How do we know how much pollen is in the air, anyway?

Here's how the data for the pollen forecast is collected.

Pollen - microspores that create dust in the air. If you suffer from allergies, you're probably acutely aware of its existence. Individuals with sensitivities are subject to watery eyes, sneezing, and postnasal drip that can linger for weeks.

Pollen season lasts from April to October in Canada, with April and May being the worst for tree allergens and June and July the worst for grass pollens.

Ragweed season starts in August and typically lasts until October.

On its Facebook Page, Aerobiology Research Laboratories, the Ottawa-based pollen forecast provider for The Weather Network, says up to 9 million Canadians live with seasonal allergies, and upwards of 1 million dogs.

Sufferers have devised coping mechanisms, like using over-the-counter medications and avoiding outdoor activity when pollen counts are high.

Many also turn to the internet - looking up the Aerobiology pollen report on The Weather Network website.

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"We have been collecting and analyzing pollen data since 1994," Aerobiology Research Laboratories director Daniel Coates tells The Weather Network via email.

"Most stations have 28 yrs of pollen and spore data.'

Forecast levels are determined from sample collections taken at 32 local reporting stations across Canada in population centres as big as Toronto and as small as Prince Albert.

"We choose locations based on population to serve and reach as many allergy sufferers as possible," Coates says.

The devices that collect pollen are little metal boxes, placed on poles about 1 metre off the ground so that samples are representative of the air that is inhaled. On the underside of the box sit removable rods coated in a sticky substance, like silicone, that pollen can adhere to. Once plugged in, the rods rotate and collect data.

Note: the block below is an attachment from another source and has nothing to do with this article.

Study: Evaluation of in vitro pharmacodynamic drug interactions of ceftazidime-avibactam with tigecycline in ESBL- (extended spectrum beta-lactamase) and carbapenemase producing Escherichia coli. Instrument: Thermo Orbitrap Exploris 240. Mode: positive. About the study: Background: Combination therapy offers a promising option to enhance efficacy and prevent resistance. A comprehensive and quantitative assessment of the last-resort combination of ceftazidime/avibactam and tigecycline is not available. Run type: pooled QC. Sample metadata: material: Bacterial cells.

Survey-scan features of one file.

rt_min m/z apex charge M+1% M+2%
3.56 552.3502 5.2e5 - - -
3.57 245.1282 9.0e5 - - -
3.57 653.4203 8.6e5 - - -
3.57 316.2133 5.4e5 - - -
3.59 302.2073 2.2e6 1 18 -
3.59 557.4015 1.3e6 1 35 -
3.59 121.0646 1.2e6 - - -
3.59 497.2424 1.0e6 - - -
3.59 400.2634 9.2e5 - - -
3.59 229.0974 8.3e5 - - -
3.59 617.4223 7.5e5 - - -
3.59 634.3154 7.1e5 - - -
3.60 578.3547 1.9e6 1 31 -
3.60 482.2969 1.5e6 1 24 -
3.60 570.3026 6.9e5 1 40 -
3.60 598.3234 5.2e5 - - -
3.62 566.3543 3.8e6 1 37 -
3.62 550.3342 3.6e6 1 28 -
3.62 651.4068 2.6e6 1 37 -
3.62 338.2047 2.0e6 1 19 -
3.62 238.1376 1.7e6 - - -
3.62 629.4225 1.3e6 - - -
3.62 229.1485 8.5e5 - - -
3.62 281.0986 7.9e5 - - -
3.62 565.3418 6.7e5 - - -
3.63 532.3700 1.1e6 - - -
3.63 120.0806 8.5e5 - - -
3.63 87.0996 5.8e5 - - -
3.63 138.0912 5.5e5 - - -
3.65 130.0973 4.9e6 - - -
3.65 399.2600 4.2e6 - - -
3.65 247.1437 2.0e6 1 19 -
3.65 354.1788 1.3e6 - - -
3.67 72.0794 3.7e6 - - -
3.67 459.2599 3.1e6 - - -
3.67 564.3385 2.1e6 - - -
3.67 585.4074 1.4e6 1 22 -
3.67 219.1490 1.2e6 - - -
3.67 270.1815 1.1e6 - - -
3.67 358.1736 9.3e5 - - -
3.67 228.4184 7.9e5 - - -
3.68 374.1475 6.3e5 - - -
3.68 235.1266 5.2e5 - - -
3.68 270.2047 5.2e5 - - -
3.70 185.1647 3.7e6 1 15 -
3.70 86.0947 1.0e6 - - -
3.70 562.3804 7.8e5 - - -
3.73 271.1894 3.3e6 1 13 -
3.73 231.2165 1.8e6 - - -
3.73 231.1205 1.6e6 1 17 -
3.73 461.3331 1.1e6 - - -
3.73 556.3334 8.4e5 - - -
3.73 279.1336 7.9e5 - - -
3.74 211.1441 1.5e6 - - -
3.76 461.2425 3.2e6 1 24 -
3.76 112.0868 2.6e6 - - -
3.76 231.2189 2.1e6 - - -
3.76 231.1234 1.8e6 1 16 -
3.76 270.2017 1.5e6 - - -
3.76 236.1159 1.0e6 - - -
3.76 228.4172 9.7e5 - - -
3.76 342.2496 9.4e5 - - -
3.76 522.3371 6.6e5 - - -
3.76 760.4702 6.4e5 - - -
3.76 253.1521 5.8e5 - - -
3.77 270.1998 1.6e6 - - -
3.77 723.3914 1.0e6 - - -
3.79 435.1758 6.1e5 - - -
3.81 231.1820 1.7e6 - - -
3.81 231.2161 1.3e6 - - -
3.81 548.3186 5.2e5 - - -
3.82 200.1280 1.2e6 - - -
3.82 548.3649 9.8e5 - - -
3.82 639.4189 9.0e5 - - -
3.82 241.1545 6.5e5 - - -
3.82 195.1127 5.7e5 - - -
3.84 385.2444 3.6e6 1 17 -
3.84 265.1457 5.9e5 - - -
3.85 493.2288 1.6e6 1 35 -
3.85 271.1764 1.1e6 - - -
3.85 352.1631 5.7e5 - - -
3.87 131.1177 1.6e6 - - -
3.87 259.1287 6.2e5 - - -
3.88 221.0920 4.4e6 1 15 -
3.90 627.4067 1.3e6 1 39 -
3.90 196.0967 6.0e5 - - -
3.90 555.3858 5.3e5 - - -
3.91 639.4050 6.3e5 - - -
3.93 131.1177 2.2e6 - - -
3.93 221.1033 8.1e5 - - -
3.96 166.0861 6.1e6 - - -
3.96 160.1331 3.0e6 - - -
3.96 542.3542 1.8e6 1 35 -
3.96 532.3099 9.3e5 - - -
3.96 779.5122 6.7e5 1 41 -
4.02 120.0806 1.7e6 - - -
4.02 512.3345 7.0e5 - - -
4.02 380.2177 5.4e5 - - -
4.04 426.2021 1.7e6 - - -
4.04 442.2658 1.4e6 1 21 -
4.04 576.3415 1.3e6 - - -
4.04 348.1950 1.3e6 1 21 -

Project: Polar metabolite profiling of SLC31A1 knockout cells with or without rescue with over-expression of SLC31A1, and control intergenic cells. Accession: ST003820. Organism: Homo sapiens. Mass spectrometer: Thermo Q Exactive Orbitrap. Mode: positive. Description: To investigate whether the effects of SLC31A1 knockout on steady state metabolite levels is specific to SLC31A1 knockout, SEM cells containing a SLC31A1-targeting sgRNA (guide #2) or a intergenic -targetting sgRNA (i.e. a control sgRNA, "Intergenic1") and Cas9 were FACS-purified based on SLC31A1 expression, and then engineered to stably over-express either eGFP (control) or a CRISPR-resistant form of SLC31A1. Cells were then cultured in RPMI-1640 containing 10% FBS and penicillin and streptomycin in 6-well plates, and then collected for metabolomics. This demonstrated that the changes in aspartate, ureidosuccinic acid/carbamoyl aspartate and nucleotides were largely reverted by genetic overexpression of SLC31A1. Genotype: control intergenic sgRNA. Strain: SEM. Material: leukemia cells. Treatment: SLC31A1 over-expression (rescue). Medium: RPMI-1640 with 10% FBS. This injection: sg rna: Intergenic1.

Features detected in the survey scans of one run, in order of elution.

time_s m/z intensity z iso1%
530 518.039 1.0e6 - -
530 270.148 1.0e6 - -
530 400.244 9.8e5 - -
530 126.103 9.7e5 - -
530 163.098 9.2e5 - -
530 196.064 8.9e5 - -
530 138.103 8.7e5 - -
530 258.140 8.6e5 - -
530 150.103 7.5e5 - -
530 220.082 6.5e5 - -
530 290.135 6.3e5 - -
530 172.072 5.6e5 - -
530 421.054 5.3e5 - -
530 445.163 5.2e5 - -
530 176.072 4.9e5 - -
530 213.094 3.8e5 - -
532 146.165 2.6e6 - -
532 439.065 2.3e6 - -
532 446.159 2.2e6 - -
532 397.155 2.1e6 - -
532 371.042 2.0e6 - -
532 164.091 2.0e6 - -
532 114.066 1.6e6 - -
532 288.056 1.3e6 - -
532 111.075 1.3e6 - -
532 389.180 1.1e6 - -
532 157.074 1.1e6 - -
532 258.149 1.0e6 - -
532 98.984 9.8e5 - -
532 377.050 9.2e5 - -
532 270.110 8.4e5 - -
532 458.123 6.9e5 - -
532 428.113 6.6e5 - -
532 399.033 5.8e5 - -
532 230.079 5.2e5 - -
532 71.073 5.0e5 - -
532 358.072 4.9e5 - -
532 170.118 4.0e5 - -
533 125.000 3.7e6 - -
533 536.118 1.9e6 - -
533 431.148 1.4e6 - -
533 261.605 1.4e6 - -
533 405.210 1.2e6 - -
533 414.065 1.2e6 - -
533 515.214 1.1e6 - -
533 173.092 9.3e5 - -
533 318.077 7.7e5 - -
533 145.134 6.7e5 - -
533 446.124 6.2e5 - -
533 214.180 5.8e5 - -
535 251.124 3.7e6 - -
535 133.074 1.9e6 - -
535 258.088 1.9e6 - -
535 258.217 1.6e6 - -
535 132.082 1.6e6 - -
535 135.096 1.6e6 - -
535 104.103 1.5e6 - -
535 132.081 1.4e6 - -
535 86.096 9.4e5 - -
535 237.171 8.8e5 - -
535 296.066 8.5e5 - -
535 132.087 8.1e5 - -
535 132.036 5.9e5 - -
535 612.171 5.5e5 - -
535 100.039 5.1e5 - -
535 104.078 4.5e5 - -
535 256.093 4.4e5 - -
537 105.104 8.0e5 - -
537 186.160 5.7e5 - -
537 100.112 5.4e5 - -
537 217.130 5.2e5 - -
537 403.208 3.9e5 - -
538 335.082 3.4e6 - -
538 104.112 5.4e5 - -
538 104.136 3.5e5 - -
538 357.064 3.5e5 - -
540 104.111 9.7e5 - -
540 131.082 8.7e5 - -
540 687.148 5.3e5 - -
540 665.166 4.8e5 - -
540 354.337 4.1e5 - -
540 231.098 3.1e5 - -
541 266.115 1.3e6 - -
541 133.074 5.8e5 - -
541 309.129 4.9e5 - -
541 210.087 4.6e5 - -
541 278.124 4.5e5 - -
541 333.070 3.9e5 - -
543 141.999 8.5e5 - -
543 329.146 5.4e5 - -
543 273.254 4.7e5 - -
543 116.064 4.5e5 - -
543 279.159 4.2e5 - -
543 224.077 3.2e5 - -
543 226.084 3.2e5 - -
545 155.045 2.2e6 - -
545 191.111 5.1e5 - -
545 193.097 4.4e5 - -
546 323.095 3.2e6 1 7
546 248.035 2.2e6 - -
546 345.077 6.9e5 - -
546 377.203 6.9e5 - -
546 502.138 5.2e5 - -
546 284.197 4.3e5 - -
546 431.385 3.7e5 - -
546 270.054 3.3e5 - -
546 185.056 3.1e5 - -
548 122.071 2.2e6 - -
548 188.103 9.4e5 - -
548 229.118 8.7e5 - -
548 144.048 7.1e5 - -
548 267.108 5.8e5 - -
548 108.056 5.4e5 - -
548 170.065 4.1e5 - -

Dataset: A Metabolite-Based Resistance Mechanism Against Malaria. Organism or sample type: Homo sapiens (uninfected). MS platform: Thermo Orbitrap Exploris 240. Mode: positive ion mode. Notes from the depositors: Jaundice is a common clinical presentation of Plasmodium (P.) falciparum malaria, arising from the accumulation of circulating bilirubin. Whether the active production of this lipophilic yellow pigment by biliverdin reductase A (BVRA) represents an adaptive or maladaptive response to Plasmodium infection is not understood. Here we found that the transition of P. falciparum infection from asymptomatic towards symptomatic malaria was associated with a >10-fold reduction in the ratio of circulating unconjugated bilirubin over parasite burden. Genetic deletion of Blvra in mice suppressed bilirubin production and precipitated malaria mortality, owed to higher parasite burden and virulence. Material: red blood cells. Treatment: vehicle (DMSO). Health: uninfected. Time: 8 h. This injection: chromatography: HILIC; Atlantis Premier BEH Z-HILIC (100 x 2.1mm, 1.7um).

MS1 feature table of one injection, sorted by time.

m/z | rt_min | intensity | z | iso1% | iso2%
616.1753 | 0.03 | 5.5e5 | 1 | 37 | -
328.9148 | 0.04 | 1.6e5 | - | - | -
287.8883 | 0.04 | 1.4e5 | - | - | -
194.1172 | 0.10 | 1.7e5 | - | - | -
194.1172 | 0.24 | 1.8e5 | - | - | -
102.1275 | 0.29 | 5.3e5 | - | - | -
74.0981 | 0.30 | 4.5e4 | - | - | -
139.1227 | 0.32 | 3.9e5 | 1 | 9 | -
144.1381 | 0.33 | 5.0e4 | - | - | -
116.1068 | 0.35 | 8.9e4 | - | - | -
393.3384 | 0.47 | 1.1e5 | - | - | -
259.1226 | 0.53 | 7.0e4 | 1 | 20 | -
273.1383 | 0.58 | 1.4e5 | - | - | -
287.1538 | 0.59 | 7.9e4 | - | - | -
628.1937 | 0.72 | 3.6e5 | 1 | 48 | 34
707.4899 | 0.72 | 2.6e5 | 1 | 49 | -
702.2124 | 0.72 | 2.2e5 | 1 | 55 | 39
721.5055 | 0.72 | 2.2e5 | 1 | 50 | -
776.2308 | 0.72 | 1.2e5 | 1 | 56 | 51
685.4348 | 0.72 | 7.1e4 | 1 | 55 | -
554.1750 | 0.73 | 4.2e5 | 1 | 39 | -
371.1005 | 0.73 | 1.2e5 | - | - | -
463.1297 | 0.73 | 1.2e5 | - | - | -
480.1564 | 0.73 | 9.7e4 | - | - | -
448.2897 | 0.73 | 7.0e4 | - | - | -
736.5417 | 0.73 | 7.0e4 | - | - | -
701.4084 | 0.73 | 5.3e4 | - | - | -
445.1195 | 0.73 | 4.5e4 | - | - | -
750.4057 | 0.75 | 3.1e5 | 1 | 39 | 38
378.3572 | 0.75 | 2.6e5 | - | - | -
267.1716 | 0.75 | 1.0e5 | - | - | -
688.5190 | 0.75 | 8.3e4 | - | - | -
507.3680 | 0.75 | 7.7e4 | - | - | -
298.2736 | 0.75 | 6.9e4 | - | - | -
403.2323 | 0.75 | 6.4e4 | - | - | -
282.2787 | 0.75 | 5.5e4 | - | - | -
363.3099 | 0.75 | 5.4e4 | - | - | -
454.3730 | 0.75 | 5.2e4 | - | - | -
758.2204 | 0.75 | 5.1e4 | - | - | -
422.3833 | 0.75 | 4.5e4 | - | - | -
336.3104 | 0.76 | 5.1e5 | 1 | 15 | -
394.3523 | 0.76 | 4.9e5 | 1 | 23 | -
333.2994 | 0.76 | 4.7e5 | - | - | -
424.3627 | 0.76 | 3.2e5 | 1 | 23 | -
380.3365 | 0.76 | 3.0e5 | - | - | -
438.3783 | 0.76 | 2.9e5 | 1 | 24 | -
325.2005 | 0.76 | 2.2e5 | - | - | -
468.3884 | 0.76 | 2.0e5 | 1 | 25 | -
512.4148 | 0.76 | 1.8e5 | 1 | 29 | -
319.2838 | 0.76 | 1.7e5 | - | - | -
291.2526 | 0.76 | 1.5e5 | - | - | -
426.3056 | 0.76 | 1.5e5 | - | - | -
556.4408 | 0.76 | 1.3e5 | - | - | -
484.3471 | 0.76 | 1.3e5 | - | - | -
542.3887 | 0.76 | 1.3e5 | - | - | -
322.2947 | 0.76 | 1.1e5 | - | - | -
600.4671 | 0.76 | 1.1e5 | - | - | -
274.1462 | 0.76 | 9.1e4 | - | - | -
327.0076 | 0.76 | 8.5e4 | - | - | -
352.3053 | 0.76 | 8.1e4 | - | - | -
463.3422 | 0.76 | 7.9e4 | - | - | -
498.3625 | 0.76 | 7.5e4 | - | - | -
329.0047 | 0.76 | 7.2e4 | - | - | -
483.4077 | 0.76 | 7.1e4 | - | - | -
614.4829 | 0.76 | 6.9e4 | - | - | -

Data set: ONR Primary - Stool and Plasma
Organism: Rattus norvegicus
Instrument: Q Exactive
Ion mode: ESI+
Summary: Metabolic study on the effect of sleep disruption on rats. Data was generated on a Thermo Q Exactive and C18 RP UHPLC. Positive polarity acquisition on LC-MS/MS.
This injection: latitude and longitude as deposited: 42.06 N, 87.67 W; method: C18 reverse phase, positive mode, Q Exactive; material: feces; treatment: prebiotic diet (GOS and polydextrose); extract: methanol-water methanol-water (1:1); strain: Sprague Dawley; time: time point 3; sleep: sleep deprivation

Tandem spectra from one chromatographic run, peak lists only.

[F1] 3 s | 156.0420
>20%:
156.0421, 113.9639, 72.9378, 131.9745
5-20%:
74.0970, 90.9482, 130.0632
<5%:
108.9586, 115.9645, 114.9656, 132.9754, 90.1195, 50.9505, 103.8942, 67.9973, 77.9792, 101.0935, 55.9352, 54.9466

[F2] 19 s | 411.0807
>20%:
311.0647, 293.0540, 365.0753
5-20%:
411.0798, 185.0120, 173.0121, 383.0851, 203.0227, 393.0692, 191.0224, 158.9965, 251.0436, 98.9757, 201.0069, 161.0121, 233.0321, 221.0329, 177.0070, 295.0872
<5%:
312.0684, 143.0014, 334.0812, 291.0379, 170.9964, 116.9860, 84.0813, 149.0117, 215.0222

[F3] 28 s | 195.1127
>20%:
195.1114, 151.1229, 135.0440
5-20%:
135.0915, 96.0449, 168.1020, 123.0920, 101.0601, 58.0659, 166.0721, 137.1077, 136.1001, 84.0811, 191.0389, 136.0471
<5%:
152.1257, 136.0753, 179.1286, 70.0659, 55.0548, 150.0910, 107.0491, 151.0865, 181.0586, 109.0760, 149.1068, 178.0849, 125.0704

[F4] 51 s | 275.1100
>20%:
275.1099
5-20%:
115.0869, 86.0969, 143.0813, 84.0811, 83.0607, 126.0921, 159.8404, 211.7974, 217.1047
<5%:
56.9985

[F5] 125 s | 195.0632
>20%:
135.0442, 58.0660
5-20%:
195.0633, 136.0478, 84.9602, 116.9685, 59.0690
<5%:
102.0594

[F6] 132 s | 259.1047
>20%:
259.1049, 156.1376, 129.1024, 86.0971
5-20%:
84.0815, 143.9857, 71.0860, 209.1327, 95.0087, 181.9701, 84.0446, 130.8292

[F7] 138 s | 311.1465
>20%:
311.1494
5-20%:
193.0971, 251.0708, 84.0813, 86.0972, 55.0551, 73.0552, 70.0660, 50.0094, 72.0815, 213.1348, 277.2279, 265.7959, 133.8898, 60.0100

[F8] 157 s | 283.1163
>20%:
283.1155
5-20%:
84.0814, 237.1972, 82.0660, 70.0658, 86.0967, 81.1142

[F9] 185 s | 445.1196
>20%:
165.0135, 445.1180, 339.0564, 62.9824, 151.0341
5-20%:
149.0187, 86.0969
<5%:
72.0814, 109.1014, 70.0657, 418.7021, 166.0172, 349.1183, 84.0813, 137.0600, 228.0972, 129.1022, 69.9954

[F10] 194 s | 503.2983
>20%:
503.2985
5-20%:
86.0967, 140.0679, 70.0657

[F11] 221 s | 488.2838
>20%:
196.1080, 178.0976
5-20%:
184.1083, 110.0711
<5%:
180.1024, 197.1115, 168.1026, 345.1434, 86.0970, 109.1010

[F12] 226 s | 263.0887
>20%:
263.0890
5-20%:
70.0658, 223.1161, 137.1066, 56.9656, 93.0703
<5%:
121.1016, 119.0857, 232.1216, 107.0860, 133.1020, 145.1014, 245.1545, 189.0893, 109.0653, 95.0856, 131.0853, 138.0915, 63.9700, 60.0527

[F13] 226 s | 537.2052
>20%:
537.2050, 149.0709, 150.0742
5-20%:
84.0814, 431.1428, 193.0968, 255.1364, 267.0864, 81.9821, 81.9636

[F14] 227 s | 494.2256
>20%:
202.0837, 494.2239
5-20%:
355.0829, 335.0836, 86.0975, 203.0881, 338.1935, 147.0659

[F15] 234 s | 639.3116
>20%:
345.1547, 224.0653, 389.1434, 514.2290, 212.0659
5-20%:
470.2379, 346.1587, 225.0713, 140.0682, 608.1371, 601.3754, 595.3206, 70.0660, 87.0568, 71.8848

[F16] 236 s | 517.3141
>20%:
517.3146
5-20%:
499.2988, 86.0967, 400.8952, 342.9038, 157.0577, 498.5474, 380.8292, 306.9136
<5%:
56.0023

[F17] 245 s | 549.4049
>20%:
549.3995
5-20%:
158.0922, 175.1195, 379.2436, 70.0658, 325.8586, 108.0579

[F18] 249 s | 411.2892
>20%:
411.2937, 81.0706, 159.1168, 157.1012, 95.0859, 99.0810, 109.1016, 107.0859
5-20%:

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A pollen collection station. On the underside of the device are two coated rods that rotate and capture spores in the air.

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Every day, the samples are collected, replaced, and shipped to Aerobiology labs for analysis. Those samples are then stained and counted microscopically to determine the amounts of pollen and spores present, logged in grains per cubic metre.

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"In order to have proper samples for analysis, we train our station administrators to properly collect samples at specific times every single day," Coates says.

"Sometimes we do have bad samples. Elements such as extreme rain or downpours can sometimes wash samples clean, but it is very rare."

Pollen on the rise across Canada

Coates likens pollen and spores to "business trends," where counts can be up one year and down the next, but overall, his lab has noted an overall increase in pollen nationwide over the past 22 years.

"We have also seen the migration of ragweed pollen over the last ten years into provinces like Saskatchewan and Alberta, where it had rarely been seen before. Numbers are still low in those provinces, but they are not declining."

VIDEO: The busier the road, the easier ragweed can spread

Factors influencing a heavy pollen count

Find yourself sneezing more than usual? It might be due to one or more of the following factors:

  • Warmer weather: "Pollen loves warm weather, and with longer warmer seasons we are seeing higher pollen counts," Coates says.

  • Less rainfall, particularly in the spring: "Rain washes pollen out of the air and can cause pollen to stick to wet trees instead of being released into the air."

  • Urban planning also plays a role. "A lot of cities like to plant male trees because they do not have flowers or fruits and are easier to maintain," Coates says. "The issue is male plants release pollen."

  • Ragweed increases with cool, fall weather.

Pollen avoidance strategies

  • "One of the best ways to avoid pollen is to check the pollen forecast on the Weather Network, and avoid exposure to those allergens," Coates says. "You can also check the Allergy Sufferers App that provides the full list of all pollen and spore levels in the air with a subscription."

  • Stay indoors on dry, windy days. Pollen counts are lowest after rain, which helps clear it from the air.

  • Skip the chores. Coates suggests allergy sufferers delegate lawn mowing, weed pulling, and other gardening chores that stir up pollen to people who don't have sensitivities.

  • Take a shower to rinse pollen from your skin and hair after spending time outside, and put on clean clothes.

  • Wear a face mask when doing outside chores on high pollen days.

  • Keep windows and doors closed on high pollen days.

  • Wraparound or oversized sunglasses can reduce pollen contact with the eyes.

  • Keep the windows and sunroof closed when in your car.

  • Invest in a HEPA air purifier and regularly maintain it.

Thumbnail: Custom by Cheryl Santa Maria, made using graphical elements from Canva Pro.